Here is an informal subjective comparison of Sieve and P, based on a
quick reading of RFC 3028 and RFC 3431.
Note that a few items are related as they look at the same language
property from different angles.
1. P has a much shorter, easier to spell name.
2. Both languages have similar design goals and execution environment
as far as email filtering is concerned.
3. P has a much broader scope, including facilitating email adaptation
(not just filtering) and adaptation of other protocols such as HTTP.
4. Sieve contains commands to redirect or respond to messages. IIRC, P
scope was limited to directing messages to services (that, in turn,
could redirect or respond to messages, among other things). On the
other hand, if we follow the service-is-a-method approach we have
discussed, then there may be no difference from user point of view.
5. Sieve scripts are executed during final delivery, when the message
is moved to the user-accessible mailbox. P can be used during final
delivery or anywhere message adaptation is needed.
6. P Core makes rich extensions easier, but Sieve was not designed
with rich extensions in mind (Sieve scope is narrow).
7. If we "extend" Sieve to apply it to HTTP adaptations, we (a) would
not be able to reuse much and (b) may have to violate a couple of
existing Sieve Core rules. Thus, the argument "why do we need
another filtering language?" is not that strong because it is, in
theory, better to have a single common language for several key
protocols than multiple similar languages, one for each key
protocol. It is sad if P/SMTP is Sieve, but one can argue that it is
not OPES fault that Sieve team did not want to look beyond email
8. Sieve does not allow for code or computation reuse (i.e., functions
and variables) because creators view reuse as a security model
violation (not sure why, but it seems to be a common misconception)
P may allow for some code and computation reuse, hopefully without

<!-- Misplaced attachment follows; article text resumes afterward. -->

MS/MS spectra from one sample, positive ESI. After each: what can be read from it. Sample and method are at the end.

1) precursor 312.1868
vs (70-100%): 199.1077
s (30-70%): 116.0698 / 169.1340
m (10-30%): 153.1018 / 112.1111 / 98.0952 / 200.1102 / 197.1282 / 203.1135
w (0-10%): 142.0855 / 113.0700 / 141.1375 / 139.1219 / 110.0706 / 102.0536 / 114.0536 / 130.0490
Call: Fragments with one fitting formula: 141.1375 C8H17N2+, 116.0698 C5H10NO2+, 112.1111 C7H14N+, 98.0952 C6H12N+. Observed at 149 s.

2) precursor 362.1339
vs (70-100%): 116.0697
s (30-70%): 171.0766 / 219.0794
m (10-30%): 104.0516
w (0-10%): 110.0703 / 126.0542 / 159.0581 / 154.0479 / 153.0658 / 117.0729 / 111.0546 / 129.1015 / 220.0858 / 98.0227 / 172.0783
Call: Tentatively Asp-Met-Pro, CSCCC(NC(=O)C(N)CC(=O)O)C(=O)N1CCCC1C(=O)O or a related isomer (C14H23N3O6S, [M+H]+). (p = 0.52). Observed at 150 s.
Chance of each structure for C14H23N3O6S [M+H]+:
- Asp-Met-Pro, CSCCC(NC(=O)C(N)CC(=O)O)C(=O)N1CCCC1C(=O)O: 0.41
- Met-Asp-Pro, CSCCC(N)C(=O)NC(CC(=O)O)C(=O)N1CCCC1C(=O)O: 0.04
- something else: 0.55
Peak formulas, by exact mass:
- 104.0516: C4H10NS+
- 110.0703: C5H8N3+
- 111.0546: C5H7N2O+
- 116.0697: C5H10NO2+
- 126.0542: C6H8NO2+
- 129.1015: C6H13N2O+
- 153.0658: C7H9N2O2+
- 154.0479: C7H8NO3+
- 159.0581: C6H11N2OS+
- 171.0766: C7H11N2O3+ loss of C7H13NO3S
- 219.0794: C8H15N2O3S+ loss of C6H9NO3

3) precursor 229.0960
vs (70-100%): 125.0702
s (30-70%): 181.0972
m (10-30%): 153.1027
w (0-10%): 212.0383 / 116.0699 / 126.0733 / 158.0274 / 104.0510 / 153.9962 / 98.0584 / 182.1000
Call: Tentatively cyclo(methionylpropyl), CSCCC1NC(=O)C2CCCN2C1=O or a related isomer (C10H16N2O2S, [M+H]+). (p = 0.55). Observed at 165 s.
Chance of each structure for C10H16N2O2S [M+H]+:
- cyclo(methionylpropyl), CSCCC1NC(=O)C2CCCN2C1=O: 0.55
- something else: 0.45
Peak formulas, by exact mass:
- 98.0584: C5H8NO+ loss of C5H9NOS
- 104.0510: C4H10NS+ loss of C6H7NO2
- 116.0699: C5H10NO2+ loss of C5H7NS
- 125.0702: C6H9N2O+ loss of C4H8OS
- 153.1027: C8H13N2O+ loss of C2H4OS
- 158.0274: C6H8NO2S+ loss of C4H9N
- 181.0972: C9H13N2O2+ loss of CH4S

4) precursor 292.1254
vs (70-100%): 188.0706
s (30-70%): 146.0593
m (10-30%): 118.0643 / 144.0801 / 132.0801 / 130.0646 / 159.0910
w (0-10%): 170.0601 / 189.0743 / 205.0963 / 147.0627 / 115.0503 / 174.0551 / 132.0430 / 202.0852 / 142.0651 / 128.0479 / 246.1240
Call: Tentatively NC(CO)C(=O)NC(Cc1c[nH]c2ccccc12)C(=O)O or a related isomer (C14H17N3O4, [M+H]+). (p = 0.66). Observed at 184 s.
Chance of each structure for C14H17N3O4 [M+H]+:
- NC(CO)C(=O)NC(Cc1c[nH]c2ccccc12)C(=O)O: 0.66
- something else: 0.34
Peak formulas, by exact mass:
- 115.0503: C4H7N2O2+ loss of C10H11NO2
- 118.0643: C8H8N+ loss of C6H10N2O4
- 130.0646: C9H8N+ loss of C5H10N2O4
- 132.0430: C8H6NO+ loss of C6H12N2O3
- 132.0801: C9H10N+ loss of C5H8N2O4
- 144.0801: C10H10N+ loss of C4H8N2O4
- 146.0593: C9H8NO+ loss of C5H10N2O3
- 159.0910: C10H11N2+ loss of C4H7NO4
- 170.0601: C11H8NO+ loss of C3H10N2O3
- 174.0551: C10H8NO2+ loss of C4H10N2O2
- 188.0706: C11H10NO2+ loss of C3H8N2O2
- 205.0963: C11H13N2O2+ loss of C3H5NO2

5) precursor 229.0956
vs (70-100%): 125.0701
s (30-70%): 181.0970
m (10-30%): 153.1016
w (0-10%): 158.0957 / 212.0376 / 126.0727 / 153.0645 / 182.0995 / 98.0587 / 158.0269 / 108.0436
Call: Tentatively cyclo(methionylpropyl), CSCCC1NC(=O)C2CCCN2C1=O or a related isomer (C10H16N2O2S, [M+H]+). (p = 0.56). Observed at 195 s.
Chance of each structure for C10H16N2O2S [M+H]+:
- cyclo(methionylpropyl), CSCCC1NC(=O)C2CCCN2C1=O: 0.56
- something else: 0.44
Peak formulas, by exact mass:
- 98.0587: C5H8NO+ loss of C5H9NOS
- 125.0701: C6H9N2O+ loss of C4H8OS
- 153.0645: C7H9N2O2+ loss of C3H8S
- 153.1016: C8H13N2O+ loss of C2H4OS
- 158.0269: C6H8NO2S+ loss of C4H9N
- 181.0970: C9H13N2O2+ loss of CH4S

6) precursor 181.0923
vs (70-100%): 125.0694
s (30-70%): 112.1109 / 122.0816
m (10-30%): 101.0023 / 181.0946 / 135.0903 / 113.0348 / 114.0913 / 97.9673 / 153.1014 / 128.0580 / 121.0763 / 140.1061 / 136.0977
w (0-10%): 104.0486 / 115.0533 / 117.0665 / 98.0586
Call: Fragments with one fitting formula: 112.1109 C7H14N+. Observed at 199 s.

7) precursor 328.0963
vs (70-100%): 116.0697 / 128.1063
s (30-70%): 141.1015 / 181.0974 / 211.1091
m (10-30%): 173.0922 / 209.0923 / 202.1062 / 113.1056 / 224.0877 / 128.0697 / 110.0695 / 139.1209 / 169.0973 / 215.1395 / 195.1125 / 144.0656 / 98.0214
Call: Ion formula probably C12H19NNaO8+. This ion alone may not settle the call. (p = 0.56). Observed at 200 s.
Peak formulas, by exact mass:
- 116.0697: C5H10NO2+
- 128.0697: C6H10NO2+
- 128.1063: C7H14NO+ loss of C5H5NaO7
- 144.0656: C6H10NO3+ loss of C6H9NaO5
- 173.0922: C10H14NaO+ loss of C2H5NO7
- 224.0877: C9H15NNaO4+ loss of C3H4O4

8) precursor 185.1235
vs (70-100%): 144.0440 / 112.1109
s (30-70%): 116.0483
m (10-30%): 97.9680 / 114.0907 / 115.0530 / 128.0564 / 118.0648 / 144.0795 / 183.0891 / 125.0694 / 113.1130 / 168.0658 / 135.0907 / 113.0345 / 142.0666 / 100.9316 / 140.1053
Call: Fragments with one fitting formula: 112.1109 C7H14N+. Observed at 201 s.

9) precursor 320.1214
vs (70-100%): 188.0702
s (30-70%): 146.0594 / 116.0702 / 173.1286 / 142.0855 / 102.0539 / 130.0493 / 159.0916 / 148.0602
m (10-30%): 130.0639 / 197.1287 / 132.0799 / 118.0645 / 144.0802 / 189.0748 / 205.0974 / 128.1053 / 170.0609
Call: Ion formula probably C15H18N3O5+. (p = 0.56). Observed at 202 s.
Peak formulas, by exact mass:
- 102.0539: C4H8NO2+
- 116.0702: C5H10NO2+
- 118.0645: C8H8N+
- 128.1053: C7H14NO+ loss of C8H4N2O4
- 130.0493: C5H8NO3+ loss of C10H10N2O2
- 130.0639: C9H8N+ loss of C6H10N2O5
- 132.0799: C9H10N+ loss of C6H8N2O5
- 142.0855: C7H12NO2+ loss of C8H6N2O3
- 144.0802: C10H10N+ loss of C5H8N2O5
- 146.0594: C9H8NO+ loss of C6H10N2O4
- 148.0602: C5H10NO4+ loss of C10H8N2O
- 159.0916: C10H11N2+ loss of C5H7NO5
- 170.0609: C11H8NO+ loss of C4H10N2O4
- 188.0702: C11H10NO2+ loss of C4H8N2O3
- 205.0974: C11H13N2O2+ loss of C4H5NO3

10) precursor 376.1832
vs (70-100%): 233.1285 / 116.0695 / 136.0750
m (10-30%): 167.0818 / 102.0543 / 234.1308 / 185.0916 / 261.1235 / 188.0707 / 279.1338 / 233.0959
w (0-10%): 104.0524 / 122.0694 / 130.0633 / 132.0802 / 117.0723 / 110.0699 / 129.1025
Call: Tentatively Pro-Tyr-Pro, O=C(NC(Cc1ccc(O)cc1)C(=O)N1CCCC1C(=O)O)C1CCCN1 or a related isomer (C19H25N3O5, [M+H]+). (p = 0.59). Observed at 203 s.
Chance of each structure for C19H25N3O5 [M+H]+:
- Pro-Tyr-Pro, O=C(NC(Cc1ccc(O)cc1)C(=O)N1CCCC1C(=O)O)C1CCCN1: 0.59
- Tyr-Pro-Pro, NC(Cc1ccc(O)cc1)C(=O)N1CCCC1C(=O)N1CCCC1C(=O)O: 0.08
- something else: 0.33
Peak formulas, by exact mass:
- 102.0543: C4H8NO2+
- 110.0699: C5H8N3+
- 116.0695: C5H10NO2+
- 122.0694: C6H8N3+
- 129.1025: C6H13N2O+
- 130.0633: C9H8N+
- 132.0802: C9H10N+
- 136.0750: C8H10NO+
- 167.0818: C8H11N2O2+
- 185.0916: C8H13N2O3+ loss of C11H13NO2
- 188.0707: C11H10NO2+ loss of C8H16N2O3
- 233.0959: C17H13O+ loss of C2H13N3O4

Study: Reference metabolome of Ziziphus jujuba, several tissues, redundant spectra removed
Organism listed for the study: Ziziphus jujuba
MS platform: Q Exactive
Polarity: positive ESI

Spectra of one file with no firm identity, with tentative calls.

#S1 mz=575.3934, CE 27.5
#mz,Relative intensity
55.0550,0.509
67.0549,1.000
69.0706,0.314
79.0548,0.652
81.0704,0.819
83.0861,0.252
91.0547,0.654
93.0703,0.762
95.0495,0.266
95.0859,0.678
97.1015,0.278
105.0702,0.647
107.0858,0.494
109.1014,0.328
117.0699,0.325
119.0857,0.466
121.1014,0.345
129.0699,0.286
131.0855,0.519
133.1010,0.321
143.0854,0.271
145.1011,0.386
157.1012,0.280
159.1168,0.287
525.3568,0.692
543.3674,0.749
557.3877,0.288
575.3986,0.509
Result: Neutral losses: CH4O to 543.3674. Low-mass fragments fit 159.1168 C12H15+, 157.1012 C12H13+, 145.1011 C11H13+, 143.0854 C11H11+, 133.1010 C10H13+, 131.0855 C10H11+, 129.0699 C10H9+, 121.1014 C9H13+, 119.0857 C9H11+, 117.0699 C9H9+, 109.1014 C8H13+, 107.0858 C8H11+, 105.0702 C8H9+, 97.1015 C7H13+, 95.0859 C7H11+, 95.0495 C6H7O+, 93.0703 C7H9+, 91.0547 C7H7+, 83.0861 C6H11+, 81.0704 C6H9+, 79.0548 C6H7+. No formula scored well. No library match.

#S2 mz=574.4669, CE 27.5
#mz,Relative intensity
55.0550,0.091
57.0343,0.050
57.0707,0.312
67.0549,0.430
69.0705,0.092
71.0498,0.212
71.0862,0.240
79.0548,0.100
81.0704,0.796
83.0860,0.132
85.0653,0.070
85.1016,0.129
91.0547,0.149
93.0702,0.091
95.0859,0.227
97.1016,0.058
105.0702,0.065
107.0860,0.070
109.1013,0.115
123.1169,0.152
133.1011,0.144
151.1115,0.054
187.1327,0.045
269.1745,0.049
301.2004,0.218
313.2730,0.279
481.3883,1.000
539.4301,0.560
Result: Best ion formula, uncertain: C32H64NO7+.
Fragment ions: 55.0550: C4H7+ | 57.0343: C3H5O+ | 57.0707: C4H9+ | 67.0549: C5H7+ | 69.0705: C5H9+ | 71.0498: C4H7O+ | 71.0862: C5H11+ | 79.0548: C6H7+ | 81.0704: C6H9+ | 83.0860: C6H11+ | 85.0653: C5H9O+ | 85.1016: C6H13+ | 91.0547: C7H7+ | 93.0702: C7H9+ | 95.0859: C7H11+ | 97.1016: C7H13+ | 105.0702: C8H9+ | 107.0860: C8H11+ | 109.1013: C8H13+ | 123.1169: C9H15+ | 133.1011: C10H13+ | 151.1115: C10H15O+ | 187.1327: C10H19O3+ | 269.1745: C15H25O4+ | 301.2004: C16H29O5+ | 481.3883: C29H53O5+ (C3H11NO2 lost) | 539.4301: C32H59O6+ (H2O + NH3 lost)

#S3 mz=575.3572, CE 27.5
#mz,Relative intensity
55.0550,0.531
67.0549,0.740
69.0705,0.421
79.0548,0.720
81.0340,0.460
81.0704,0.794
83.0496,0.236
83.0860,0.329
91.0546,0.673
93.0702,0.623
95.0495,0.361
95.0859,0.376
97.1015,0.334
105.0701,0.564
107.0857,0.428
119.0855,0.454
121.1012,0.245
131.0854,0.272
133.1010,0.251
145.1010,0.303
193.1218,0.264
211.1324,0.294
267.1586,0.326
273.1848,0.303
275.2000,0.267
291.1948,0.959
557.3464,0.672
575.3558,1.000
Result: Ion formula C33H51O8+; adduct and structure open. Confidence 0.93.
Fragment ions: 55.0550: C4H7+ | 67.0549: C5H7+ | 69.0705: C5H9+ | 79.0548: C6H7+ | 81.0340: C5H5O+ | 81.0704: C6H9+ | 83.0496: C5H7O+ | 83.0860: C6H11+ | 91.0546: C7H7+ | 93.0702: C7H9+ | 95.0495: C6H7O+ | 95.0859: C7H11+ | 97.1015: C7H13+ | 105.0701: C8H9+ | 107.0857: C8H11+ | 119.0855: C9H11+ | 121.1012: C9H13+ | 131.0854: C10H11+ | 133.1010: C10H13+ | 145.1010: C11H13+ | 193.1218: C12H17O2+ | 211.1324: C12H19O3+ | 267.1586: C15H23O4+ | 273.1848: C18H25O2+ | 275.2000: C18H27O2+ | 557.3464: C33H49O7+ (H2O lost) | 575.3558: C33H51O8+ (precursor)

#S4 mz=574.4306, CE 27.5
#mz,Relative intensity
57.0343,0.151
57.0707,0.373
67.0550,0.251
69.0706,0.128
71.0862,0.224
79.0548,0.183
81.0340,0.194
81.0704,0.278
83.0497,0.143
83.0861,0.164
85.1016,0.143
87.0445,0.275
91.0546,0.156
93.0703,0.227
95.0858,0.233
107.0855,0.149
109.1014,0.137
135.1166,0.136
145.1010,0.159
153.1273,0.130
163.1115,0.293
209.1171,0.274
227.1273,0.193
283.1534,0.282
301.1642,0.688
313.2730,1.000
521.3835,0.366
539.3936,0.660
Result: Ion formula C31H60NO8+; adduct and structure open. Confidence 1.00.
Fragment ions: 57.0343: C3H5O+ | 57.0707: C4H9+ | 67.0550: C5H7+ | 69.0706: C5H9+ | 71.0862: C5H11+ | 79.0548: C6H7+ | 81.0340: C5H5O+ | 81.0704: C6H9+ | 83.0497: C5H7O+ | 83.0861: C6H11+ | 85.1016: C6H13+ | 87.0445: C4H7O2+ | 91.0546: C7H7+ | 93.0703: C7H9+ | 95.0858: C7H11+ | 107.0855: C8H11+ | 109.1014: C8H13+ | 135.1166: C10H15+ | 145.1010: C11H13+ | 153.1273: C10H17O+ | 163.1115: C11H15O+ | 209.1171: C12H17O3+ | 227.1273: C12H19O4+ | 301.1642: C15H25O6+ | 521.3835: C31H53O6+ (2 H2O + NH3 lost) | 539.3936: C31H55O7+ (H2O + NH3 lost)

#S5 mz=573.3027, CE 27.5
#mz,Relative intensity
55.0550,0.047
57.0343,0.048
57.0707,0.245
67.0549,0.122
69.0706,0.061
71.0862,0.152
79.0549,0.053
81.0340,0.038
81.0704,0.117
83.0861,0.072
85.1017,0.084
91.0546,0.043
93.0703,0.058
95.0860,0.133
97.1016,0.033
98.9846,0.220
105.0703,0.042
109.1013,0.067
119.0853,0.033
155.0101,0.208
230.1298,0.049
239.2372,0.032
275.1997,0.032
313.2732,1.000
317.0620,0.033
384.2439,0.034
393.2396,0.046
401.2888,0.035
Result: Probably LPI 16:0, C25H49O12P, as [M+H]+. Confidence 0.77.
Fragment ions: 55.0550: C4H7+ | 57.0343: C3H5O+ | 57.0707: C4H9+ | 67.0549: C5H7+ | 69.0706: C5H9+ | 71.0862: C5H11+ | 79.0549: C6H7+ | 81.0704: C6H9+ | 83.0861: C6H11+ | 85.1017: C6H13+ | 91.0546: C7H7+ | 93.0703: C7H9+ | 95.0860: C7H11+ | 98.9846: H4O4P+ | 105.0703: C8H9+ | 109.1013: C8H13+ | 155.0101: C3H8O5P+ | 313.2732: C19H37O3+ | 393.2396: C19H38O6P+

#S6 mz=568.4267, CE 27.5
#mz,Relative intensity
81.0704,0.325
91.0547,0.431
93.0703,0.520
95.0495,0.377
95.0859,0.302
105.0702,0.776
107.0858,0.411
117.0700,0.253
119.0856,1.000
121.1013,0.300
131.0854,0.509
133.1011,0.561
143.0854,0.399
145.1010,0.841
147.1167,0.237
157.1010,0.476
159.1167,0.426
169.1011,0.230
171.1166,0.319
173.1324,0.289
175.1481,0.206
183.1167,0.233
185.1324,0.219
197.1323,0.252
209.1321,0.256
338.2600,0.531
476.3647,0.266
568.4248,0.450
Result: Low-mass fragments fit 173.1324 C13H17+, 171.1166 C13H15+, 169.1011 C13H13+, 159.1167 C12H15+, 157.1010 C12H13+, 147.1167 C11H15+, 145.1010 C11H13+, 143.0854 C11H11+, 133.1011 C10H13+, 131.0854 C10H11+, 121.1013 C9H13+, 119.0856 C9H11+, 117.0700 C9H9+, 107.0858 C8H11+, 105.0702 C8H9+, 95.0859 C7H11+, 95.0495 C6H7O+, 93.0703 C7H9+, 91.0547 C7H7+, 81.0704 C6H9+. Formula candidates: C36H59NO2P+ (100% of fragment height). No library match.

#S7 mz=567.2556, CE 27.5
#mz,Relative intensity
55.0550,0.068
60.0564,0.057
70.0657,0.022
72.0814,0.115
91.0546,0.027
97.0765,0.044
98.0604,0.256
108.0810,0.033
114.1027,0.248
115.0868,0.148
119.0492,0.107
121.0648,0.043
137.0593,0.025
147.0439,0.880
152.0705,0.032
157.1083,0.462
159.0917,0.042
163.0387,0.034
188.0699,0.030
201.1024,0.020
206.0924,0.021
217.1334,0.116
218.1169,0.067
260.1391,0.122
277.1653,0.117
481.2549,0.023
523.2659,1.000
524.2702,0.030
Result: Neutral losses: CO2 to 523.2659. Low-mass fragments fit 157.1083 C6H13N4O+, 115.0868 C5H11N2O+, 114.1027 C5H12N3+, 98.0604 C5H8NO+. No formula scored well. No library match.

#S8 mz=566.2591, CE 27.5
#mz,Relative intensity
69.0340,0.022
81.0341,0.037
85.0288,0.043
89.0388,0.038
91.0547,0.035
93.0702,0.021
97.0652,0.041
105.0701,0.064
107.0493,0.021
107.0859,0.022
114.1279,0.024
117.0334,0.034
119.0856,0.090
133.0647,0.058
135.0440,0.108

significantly increasing vulnerability of compliant interpreters.
9. Unlike P, 06 does not appear to support modern error handling --
if something fails, the whole script fails. This might be OK for
simple/core applications but sounds like a serious limitation if
non-trivial extension actions are to be supported. It would be
difficult to write a script that never fails but tries to access
things deep inside message structure or tries to execute non-trivial
commands. Even trivial commands like redirecting a message to a
folder can fail; I am not sure exactly what would happen with
Sieve-controlled message then; the outcome is likely to be
10. Sieve has two basic data types: integers and strings. Sieve also
has lists of strings. For example, MIME headers and even MIME body
parts are strings. P has many types representing messages and their
components. Thus, P might support more intuitive, protocol- and
context-dependent access to data, making some tests faster or more
11. I am not positive, but it seems that Sieve provides limited access
to message parts, assuming some sort of common tests or expressions.
It seems that some tests may not be possible with Sieve because the
documented tests hide some details. Perhaps extensions can cover for
that, or perhaps nobody needs full access to some message parts.
12. 06 does not use XML, but its expression syntax is not
human-friendly. The assumption is that most scripts will be written
by programs controlled via user-friendly GUIs.
13. 06 supports a simple subset of regular expressions. We have
not decided what regular expressions P should support.
14. 06 Core does not support relational operators other than a
match (except for message size comparisons?), but extensions such as
RFC 3431 can add those. I do not know how portable use of extensions
for operators makes one's code. It is possible that RFC 3431 is
widely supported so its "extension" status is not an issue.
15. Both languages can require support for a given extension from the
interpreter (but Sieve scripts cannot recover if such support is
16. Sieve does not define a common way to define extensions or load
extensions into an interpreter. We have argued that P should at
least provide a way to do the former so that scripts can be
thoroughly checked against public extension interface, and without
knowing extension implementation details.
Please correct any factual errors. I am not a Sieve expert or even
casual user; I just read the two RFCs quoted above! Also, it would be
great if somebody can describe Sieve popularity in real world. Are we
looking at a well-established and widely implemented standard? Like
Finally, I realize that it is easy to portrait partially-defined P in
a better light than already "frozen" Sieve -- it is easy to claim that
P will gain all necessary features it is missing now.
I would prefer to hear from other folks before sharing my half-baked
ideas of where this quick comparison leaves us.
P.S. I agree with Abbie that to compare we need a set of criteria.
The above items roughly outline the set I have in my mind. I
hope the set is visible enough through the details, and I
hesitate spending a few months on a good criteria document
instead. This informal approach may backfire, of course.